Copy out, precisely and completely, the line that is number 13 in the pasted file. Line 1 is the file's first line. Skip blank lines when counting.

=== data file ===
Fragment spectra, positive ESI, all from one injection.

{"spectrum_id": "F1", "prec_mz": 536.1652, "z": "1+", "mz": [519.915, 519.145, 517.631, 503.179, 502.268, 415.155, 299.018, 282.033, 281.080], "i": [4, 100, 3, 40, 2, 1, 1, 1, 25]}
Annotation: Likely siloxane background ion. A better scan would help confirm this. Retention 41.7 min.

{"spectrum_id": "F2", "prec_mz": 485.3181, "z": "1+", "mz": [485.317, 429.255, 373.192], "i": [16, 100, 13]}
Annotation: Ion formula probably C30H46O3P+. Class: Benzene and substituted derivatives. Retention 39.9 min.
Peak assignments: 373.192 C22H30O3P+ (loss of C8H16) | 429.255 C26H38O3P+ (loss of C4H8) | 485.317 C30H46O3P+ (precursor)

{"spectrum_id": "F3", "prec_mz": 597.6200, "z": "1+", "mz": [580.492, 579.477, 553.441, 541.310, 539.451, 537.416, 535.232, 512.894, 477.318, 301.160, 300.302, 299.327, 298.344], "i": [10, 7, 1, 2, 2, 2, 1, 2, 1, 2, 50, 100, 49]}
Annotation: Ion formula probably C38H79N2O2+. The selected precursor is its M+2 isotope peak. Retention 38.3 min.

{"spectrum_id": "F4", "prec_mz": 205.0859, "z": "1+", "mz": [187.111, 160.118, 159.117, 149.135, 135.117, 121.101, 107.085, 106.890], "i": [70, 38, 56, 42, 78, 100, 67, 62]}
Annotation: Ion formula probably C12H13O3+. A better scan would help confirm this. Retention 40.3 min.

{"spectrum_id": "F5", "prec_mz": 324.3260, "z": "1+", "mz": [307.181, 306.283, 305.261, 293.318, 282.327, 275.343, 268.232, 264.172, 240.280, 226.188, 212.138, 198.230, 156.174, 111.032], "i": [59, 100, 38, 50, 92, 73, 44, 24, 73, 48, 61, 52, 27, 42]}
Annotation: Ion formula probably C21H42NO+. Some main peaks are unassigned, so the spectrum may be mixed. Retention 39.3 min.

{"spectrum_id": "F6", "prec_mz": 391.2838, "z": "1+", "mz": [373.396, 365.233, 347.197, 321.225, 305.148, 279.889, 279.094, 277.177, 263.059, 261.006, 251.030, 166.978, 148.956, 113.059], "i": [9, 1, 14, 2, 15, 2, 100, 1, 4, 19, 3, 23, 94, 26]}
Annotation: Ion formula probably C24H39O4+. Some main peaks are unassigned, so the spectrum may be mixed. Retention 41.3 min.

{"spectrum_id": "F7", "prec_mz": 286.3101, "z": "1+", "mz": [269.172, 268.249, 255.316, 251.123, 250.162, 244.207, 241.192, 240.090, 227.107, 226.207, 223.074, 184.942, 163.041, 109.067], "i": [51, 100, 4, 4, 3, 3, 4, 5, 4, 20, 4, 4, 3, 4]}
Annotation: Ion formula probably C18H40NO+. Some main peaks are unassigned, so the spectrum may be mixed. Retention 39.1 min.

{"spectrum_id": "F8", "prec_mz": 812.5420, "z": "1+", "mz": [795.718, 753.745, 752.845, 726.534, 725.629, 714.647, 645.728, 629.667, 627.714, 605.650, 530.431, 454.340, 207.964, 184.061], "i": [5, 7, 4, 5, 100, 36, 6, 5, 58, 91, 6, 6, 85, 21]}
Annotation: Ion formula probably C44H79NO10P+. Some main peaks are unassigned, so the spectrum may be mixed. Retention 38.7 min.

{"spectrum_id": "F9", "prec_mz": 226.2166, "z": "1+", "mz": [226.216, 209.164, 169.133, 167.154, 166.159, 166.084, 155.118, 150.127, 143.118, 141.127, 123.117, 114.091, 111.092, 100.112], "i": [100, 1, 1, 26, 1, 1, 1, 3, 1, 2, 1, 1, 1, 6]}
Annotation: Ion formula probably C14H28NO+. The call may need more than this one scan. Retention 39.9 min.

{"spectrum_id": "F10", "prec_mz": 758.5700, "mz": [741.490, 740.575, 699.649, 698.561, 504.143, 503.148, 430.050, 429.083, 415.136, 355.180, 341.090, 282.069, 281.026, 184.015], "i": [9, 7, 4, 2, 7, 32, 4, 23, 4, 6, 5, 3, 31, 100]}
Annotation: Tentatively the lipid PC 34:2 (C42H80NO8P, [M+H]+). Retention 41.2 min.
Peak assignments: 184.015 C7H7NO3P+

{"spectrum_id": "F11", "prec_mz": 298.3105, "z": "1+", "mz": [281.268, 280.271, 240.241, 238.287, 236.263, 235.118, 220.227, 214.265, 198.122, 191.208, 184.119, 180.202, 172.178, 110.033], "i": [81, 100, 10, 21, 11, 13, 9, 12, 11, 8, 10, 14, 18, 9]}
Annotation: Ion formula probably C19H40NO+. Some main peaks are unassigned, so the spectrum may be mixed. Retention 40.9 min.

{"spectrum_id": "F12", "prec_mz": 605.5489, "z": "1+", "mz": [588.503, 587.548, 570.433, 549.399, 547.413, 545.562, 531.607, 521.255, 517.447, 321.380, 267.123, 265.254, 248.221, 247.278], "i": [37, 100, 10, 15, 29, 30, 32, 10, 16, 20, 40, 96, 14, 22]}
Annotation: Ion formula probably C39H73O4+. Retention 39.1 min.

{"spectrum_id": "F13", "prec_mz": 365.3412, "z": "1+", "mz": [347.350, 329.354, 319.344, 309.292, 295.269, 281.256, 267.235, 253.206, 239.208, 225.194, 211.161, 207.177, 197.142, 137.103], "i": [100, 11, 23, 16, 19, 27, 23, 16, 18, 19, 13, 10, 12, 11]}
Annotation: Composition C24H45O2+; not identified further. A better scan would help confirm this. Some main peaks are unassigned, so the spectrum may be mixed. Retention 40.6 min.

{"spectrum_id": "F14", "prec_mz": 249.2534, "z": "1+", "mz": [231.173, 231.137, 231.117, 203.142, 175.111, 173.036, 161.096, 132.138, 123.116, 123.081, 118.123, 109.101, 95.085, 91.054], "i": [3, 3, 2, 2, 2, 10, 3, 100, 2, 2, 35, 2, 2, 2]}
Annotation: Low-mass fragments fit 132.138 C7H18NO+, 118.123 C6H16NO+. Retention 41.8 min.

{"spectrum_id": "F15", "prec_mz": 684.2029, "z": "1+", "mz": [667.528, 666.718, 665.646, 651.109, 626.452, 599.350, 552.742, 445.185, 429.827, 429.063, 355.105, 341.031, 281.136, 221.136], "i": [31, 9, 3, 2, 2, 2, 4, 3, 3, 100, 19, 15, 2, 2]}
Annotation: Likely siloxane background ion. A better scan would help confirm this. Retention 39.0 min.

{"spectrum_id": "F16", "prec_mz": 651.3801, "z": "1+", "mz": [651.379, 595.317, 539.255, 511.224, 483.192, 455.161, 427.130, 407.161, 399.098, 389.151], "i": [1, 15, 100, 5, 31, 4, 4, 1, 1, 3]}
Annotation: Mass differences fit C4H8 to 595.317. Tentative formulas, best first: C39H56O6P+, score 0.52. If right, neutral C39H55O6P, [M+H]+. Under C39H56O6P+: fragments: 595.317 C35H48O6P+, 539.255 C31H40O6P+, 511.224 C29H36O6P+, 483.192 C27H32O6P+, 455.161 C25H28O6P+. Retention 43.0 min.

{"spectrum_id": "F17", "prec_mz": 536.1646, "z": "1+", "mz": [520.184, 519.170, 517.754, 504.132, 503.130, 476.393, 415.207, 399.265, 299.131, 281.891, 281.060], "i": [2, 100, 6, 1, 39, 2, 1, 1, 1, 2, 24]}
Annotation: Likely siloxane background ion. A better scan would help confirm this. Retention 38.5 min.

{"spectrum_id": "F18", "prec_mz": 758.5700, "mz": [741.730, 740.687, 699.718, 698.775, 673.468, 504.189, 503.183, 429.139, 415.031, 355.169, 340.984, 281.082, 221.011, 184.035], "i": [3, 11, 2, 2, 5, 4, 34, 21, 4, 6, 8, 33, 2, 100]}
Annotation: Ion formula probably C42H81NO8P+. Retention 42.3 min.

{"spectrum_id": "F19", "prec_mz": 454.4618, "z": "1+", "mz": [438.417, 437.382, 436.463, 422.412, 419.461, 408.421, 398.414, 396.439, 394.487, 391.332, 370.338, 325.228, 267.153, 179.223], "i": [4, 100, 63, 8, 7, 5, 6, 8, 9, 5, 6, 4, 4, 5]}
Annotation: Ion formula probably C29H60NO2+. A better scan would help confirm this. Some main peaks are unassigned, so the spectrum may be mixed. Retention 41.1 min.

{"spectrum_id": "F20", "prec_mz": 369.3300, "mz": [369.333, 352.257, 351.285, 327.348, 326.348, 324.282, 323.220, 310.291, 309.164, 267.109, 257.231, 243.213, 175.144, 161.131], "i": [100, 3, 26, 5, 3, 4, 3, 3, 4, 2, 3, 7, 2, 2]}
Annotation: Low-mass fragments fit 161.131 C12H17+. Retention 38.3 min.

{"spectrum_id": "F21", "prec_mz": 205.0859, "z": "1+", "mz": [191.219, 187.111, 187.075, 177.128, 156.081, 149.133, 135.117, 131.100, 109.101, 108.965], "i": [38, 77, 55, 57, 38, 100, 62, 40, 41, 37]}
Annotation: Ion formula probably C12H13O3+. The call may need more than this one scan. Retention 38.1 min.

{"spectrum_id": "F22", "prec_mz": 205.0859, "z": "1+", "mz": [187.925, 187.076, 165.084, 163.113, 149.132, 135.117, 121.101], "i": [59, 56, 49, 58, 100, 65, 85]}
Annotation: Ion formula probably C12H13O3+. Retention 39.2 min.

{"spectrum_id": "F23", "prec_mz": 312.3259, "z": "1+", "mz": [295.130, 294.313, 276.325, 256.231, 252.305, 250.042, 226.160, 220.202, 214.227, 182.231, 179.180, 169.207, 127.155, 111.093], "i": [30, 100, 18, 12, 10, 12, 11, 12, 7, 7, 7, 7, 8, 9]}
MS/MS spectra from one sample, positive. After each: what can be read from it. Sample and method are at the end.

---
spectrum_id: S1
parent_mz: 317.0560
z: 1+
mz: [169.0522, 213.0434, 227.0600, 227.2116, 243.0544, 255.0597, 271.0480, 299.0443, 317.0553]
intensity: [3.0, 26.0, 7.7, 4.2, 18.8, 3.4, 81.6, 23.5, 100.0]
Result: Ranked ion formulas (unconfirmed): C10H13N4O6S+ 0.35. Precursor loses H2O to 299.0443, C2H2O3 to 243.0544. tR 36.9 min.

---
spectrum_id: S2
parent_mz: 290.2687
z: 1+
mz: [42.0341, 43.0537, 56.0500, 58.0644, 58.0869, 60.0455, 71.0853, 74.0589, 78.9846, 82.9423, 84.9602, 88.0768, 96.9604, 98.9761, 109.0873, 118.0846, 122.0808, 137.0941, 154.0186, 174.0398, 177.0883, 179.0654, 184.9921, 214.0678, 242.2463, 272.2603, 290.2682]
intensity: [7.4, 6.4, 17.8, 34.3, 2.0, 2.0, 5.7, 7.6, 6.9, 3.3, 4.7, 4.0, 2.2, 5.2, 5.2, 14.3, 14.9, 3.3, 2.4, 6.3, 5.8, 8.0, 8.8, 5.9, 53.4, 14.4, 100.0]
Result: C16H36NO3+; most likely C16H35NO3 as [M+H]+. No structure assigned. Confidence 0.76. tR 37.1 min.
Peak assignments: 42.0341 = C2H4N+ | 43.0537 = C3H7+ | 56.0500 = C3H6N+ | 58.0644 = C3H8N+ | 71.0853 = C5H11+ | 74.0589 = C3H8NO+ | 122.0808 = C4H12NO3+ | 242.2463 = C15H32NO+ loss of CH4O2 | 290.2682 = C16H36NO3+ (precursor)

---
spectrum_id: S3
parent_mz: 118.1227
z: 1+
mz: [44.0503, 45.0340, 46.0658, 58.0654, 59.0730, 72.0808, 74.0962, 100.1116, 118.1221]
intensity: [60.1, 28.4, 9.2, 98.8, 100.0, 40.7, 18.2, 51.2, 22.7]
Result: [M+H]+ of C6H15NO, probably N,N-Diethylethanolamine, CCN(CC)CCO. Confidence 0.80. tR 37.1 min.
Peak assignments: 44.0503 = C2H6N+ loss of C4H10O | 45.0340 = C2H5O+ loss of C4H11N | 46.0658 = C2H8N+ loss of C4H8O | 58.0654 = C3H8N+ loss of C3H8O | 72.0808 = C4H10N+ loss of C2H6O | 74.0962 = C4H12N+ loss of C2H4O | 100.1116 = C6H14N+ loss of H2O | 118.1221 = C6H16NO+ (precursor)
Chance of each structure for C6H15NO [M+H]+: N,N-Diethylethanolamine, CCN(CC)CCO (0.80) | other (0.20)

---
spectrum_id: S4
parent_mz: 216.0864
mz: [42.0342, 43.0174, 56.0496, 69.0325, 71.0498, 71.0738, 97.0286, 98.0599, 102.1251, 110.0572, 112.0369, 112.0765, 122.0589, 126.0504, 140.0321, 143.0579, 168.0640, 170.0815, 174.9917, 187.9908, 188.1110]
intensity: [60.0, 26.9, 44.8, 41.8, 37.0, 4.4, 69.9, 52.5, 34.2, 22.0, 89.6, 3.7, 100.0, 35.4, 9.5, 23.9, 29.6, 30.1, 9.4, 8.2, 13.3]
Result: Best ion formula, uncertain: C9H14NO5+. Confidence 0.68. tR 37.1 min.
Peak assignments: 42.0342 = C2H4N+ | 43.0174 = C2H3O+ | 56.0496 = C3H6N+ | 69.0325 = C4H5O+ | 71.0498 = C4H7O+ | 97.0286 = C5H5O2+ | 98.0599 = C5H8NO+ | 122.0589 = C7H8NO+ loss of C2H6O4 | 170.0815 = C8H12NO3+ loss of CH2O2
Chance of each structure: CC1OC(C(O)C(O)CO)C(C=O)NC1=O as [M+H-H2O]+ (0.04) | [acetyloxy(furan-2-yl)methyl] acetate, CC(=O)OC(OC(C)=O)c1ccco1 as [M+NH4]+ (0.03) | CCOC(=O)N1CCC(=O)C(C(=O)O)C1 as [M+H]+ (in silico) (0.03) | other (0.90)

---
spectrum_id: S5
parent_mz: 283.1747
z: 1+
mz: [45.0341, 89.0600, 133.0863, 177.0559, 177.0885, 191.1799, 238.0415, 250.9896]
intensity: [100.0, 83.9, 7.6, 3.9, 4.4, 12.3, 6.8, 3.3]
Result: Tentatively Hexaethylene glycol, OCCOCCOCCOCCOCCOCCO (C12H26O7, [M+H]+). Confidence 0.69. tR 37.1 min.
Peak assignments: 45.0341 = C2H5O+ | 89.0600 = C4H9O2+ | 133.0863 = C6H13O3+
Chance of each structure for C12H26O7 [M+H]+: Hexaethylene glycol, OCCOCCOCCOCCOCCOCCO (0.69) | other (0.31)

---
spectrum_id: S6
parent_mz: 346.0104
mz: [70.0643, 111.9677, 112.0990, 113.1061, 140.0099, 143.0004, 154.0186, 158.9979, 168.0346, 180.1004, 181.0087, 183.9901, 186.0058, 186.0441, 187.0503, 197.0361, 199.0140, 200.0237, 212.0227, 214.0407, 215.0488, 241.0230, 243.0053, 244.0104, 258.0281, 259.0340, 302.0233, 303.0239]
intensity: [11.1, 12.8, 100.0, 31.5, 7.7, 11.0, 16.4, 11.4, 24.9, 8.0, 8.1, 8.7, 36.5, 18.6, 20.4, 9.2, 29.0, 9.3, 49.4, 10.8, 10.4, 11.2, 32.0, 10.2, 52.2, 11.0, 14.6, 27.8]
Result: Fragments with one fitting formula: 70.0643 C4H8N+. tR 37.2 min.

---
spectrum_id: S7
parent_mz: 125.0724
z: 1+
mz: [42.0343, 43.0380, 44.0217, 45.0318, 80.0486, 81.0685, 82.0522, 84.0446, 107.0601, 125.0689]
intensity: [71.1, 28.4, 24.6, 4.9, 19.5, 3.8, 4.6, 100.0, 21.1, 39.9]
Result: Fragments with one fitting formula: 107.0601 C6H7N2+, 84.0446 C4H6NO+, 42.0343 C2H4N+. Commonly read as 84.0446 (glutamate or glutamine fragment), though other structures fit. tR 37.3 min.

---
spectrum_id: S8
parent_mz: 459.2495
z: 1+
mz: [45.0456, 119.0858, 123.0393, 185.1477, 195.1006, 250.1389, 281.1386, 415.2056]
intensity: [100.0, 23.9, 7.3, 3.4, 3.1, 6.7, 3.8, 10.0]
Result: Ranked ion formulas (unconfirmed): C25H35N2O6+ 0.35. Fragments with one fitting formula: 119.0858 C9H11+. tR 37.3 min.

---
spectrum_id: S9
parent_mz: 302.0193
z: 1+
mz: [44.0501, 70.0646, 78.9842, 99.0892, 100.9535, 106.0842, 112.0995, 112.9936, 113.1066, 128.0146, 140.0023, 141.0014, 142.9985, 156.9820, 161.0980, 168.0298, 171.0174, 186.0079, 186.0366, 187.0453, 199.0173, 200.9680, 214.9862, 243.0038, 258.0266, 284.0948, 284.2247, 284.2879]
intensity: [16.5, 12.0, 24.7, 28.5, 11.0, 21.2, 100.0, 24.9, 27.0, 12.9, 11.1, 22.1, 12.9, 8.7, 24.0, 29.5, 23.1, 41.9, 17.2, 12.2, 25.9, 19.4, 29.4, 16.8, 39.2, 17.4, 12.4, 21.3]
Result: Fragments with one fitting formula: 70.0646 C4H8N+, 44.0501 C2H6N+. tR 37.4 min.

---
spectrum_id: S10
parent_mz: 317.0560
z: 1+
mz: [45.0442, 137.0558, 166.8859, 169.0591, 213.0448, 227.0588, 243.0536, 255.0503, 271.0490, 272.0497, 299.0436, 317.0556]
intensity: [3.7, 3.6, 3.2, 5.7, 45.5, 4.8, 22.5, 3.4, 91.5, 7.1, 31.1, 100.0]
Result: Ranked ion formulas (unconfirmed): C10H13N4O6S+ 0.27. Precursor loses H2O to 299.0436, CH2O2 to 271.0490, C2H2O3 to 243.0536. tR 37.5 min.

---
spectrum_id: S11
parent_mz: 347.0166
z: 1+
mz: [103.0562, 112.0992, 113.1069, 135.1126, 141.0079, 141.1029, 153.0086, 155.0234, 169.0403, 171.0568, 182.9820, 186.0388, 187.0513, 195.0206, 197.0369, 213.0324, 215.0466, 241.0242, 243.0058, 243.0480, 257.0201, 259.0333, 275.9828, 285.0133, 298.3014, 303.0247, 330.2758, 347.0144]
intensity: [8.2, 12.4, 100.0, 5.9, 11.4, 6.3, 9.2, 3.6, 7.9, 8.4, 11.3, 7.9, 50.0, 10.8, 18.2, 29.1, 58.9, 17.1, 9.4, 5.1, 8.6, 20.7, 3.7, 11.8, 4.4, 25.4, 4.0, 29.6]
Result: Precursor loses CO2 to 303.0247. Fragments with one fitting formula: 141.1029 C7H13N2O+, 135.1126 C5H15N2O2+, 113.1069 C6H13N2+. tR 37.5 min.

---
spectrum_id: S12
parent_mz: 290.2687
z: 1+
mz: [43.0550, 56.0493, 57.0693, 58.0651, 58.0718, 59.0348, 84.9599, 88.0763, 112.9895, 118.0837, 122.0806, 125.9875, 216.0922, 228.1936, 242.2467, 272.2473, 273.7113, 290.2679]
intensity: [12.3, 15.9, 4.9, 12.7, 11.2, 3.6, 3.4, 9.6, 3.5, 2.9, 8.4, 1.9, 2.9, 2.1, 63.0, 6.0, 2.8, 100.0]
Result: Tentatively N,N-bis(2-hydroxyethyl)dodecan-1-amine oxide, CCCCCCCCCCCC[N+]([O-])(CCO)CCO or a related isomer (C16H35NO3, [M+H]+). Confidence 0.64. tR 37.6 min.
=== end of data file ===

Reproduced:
{"spectrum_id": "F6", "prec_mz": 391.2838, "z": "1+", "mz": [373.396, 365.233, 347.197, 321.225, 305.148, 279.889, 279.094, 277.177, 263.059, 261.006, 251.030, 166.978, 148.956, 113.059], "i": [9, 1, 14, 2, 15, 2, 100, 1, 4, 19, 3, 23, 94, 26]}